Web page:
Meyer Van Severen, S.C.
316 N. Milwaukee Street, Ste. 550

Milwaukee, WI 53202

Office: (414) 270-0202

Google Voice: (414) 944-1529

Fax: (414) 255-3017

My journey into law

My name is Matthew Meyer.  I graduated from Marquette University Law School in 2012 and immediately began practicing criminal defense at a small Milwaukee, Wisconsin-based law firm.  I quickly grew beyond the bounds of that firm and a law firm in 2014.  In late 2015, Benjamin Van Severen partnered with me and we formed Meyer Van Severen, S.C.  Currently, I handle all criminal and drunk driving cases outside of Milwaukee County, Wisconsin.  Additionally, I run all marketing operations at the firm and develop all of our website’s content.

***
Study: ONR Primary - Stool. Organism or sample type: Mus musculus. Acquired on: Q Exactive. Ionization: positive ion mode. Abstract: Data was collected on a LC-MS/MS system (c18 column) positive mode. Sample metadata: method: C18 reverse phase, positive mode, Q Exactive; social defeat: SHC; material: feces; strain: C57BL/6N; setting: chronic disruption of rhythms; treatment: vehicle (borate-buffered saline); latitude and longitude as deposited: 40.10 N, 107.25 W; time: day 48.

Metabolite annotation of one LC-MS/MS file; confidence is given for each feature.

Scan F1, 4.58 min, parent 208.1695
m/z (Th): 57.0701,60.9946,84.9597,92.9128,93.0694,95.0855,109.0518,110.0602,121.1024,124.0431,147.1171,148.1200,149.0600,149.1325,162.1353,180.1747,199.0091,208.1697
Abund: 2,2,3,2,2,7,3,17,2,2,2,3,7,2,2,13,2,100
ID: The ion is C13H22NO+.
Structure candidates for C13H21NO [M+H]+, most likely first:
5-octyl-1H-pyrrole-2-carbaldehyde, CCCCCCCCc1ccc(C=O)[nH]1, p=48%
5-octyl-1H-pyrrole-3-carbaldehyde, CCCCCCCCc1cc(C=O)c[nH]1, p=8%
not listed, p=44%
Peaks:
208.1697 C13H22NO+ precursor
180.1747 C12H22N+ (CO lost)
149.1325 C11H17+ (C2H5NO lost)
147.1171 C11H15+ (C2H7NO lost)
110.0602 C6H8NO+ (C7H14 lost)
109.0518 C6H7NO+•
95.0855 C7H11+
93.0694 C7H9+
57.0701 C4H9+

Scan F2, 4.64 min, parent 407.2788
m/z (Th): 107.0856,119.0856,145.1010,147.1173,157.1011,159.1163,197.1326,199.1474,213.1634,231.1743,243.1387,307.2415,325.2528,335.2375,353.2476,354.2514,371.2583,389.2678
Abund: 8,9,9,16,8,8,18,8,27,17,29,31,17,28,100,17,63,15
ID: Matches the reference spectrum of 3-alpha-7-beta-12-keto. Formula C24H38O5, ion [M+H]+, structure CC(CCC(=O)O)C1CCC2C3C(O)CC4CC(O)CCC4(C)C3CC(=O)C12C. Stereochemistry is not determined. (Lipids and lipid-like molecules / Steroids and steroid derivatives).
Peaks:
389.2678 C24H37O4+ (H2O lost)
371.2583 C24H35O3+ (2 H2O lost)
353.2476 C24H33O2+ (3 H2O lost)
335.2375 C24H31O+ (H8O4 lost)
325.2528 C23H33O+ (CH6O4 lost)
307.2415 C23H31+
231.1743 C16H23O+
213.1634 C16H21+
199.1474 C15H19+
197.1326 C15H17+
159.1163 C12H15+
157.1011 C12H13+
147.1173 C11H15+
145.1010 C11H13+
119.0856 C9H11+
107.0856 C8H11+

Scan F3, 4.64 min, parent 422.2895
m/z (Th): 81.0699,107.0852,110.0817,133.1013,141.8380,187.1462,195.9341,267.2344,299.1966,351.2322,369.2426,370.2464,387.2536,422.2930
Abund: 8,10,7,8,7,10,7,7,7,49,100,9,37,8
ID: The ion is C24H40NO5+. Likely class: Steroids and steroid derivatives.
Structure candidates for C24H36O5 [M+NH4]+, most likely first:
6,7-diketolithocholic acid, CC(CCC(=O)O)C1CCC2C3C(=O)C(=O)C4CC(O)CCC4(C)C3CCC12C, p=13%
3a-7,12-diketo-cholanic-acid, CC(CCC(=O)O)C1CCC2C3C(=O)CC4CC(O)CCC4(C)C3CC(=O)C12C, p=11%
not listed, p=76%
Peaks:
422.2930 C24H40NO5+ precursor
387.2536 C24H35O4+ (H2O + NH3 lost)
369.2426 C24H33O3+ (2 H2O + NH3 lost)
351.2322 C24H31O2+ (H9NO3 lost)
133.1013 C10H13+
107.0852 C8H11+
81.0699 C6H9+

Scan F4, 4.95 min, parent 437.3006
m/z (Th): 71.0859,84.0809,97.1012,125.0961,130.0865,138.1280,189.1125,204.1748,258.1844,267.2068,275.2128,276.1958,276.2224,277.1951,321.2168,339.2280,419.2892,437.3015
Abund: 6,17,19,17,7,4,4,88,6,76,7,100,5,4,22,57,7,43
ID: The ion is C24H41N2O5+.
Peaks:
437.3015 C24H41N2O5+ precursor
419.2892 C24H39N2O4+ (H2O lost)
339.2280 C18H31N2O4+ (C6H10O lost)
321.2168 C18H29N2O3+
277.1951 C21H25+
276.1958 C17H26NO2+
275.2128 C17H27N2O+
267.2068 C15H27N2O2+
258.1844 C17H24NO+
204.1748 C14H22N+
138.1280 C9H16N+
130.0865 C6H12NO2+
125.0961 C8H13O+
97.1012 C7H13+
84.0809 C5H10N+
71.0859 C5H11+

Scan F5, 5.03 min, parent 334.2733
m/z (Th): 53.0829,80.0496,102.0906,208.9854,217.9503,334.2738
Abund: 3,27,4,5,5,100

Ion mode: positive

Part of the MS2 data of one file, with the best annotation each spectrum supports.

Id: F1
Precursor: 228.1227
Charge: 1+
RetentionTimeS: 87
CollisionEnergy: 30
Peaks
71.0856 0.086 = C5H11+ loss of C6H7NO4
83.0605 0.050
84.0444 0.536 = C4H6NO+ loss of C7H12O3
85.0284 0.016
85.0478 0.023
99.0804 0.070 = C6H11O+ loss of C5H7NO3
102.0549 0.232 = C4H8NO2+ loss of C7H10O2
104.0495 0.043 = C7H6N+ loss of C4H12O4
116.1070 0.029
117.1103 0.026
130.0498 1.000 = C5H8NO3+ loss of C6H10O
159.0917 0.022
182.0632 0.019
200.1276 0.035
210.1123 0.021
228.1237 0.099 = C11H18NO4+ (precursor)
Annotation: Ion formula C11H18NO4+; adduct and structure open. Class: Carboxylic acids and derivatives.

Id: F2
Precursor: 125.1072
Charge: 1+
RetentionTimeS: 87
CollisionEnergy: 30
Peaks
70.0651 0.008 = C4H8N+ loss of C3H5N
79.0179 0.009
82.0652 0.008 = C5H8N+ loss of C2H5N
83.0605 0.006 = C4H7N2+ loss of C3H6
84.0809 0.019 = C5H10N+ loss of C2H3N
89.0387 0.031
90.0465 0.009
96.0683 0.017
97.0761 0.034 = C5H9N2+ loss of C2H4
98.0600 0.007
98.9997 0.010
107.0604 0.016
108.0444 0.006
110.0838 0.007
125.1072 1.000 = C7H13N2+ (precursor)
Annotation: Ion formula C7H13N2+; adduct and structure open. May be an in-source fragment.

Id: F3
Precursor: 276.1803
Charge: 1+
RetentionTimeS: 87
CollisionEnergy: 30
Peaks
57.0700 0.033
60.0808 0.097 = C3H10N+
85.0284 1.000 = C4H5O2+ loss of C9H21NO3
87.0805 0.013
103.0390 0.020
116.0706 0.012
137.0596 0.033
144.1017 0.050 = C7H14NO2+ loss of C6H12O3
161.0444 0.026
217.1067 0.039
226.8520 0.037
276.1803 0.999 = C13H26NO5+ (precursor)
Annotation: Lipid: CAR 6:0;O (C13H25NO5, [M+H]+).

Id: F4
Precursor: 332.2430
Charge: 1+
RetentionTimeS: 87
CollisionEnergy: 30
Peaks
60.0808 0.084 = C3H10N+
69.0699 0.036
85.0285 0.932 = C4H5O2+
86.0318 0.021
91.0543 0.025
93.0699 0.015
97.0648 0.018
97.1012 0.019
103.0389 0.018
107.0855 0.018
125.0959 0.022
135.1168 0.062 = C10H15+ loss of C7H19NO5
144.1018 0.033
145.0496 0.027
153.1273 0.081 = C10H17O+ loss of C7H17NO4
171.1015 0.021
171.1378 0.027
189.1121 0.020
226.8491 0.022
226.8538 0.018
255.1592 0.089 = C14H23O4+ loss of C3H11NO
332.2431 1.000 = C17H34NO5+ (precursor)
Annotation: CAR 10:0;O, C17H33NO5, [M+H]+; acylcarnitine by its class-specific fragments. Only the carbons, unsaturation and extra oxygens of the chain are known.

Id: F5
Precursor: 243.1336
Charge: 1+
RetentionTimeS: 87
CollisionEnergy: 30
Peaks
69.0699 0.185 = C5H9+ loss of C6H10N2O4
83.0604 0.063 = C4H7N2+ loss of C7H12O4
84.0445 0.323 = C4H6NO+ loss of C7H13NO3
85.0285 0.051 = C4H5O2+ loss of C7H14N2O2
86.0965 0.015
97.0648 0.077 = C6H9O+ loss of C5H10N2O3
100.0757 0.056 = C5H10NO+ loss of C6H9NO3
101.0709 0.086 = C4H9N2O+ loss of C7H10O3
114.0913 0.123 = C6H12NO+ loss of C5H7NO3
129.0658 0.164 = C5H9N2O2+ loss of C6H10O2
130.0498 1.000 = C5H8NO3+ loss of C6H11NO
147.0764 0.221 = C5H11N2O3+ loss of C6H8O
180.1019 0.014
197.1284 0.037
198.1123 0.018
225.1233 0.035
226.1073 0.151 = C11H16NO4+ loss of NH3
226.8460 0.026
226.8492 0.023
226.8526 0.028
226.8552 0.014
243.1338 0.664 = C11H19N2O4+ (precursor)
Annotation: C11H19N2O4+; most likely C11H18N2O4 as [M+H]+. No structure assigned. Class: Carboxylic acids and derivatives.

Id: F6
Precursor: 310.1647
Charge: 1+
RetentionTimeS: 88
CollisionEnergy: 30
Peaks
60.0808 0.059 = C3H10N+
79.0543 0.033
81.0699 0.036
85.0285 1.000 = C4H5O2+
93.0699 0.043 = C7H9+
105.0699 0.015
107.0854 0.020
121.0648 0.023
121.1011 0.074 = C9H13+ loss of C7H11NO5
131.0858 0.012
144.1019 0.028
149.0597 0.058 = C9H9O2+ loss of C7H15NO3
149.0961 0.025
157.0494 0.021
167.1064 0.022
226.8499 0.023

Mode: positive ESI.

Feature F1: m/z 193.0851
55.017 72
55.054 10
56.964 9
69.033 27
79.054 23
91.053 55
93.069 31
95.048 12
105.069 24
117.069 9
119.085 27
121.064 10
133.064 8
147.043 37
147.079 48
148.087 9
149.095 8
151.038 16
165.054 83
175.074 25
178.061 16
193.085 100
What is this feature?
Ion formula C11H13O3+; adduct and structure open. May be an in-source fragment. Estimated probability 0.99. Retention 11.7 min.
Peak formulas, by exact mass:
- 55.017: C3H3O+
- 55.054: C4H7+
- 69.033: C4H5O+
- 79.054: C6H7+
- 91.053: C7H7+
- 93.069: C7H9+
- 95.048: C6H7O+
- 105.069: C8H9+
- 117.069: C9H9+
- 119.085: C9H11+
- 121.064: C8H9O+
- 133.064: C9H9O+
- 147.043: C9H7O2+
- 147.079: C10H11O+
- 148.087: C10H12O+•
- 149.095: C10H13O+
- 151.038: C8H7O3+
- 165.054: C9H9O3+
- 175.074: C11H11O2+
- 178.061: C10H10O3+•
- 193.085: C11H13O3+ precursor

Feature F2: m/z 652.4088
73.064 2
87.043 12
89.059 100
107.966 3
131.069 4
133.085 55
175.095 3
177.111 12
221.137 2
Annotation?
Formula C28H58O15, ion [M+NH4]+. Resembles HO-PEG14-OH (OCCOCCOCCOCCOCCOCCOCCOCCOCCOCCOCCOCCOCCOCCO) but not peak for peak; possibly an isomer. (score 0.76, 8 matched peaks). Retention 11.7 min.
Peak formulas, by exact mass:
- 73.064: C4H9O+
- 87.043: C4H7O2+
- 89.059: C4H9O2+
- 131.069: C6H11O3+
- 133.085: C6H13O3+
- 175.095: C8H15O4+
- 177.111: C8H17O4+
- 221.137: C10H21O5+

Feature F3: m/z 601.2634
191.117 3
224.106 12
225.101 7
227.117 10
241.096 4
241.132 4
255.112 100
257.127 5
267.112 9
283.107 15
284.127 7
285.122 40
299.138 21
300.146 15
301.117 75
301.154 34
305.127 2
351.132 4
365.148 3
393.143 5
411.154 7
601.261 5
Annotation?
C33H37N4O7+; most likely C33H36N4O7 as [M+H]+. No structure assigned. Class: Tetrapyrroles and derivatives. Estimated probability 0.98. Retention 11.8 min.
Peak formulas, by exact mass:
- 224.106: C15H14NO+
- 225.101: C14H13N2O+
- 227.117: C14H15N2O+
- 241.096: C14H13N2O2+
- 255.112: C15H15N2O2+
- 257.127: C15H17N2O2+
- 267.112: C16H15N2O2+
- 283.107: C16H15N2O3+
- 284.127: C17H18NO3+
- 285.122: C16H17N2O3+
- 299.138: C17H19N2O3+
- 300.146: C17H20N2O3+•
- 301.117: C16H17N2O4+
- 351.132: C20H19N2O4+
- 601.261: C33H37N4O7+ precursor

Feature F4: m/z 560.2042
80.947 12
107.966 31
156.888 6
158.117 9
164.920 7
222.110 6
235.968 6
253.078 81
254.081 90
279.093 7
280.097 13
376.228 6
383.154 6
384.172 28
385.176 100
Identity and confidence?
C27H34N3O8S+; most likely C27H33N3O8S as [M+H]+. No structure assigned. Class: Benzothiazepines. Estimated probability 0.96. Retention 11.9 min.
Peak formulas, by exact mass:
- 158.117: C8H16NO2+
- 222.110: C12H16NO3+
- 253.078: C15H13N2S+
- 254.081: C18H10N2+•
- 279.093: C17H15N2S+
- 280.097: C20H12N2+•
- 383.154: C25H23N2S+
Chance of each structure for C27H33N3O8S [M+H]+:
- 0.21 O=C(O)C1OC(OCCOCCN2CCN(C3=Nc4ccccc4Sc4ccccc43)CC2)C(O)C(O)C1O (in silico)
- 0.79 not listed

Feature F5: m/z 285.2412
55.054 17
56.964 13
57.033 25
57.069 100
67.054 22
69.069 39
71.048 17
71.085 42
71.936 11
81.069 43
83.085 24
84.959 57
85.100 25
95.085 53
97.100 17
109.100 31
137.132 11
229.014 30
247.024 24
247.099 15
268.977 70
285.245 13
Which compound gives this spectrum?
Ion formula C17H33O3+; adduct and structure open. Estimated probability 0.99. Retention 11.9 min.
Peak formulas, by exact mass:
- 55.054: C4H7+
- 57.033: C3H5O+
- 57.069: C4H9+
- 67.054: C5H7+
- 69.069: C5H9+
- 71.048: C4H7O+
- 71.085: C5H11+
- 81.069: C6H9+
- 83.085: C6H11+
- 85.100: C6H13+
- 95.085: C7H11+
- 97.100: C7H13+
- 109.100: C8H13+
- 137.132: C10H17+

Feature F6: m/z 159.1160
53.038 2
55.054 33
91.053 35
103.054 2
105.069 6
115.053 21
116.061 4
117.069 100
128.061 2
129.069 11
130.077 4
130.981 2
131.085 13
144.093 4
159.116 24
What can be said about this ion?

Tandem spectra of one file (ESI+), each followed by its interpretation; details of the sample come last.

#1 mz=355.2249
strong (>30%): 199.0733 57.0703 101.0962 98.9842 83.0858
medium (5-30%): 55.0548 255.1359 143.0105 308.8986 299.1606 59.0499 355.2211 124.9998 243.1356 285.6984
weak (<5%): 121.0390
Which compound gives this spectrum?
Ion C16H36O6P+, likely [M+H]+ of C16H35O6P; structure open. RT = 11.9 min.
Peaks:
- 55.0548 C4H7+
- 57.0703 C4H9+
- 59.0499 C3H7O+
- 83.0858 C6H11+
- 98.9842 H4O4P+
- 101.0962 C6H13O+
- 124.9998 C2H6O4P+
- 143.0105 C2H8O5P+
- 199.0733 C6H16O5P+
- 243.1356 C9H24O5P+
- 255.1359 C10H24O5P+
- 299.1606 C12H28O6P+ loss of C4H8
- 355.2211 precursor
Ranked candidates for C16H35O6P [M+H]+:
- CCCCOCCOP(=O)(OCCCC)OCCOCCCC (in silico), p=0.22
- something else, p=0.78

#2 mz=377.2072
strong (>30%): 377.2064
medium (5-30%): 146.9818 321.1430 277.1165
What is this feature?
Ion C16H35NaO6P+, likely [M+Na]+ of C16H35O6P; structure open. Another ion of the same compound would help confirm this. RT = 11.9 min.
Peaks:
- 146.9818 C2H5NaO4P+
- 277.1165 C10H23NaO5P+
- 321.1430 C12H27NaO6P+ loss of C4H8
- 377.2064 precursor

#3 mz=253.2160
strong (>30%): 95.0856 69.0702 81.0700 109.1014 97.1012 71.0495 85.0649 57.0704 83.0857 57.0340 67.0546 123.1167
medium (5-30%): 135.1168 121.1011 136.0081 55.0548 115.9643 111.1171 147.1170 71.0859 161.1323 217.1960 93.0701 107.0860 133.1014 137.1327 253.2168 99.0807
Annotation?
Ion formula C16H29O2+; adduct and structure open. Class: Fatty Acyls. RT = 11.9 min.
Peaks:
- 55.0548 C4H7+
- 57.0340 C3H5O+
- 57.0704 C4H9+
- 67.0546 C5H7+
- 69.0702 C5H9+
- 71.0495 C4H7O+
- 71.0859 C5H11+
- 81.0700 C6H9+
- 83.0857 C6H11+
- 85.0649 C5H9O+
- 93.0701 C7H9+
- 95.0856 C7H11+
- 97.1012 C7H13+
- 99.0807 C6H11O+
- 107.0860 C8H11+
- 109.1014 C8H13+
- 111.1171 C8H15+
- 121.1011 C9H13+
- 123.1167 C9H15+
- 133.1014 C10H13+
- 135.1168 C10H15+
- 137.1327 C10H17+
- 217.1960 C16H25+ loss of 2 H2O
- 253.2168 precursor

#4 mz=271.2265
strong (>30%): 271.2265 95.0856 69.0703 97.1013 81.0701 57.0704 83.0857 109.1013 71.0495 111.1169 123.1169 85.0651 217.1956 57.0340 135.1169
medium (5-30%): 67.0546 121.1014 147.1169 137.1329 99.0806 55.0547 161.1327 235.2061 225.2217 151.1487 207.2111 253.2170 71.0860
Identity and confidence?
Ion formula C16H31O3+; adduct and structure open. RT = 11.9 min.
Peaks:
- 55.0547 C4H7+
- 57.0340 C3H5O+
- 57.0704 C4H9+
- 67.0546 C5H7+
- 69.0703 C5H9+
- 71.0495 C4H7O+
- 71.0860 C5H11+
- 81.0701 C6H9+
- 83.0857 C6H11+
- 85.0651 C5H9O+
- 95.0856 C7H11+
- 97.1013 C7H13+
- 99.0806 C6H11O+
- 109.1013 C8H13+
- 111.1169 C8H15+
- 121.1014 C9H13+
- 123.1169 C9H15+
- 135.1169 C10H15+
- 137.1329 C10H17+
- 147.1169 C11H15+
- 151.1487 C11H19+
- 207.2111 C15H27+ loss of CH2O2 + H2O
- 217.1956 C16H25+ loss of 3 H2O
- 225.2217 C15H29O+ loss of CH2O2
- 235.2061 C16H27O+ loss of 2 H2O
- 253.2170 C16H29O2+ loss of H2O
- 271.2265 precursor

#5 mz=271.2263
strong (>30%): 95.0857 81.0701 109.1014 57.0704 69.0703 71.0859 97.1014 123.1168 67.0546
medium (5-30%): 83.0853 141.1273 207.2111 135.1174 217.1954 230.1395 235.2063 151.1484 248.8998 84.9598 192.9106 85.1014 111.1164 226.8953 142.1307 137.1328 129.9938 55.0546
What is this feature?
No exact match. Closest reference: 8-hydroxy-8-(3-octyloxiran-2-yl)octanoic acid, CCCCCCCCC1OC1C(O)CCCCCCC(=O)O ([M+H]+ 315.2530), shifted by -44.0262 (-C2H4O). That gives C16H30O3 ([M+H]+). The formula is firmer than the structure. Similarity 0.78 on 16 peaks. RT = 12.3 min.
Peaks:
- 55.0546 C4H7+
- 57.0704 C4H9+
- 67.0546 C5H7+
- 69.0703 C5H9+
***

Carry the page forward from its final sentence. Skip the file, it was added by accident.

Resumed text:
Challenges I faced when starting my own firm

Starting a law firm on my own was certainly a challenge.  I constantly worried about my ability to pay my own bills while providing great representation to individuals in tough situations.  To facilitate my firm’s growth, I accepted a large number of cases appointed by the public defender’s office.  These appointments allowed me to grow my firm and stay dedicated to indigent defendants throughout Wisconsin.

Another important hurdle was advertising.  A lot of older attorneys simply don’t understand it.  A lot of them don’t believe in it, and instead, think that one should rely on word of mouth.  While I understand the sentiments of where they’re coming from, I think that advertising allows smart lawyers a better opportunity to help individuals in need.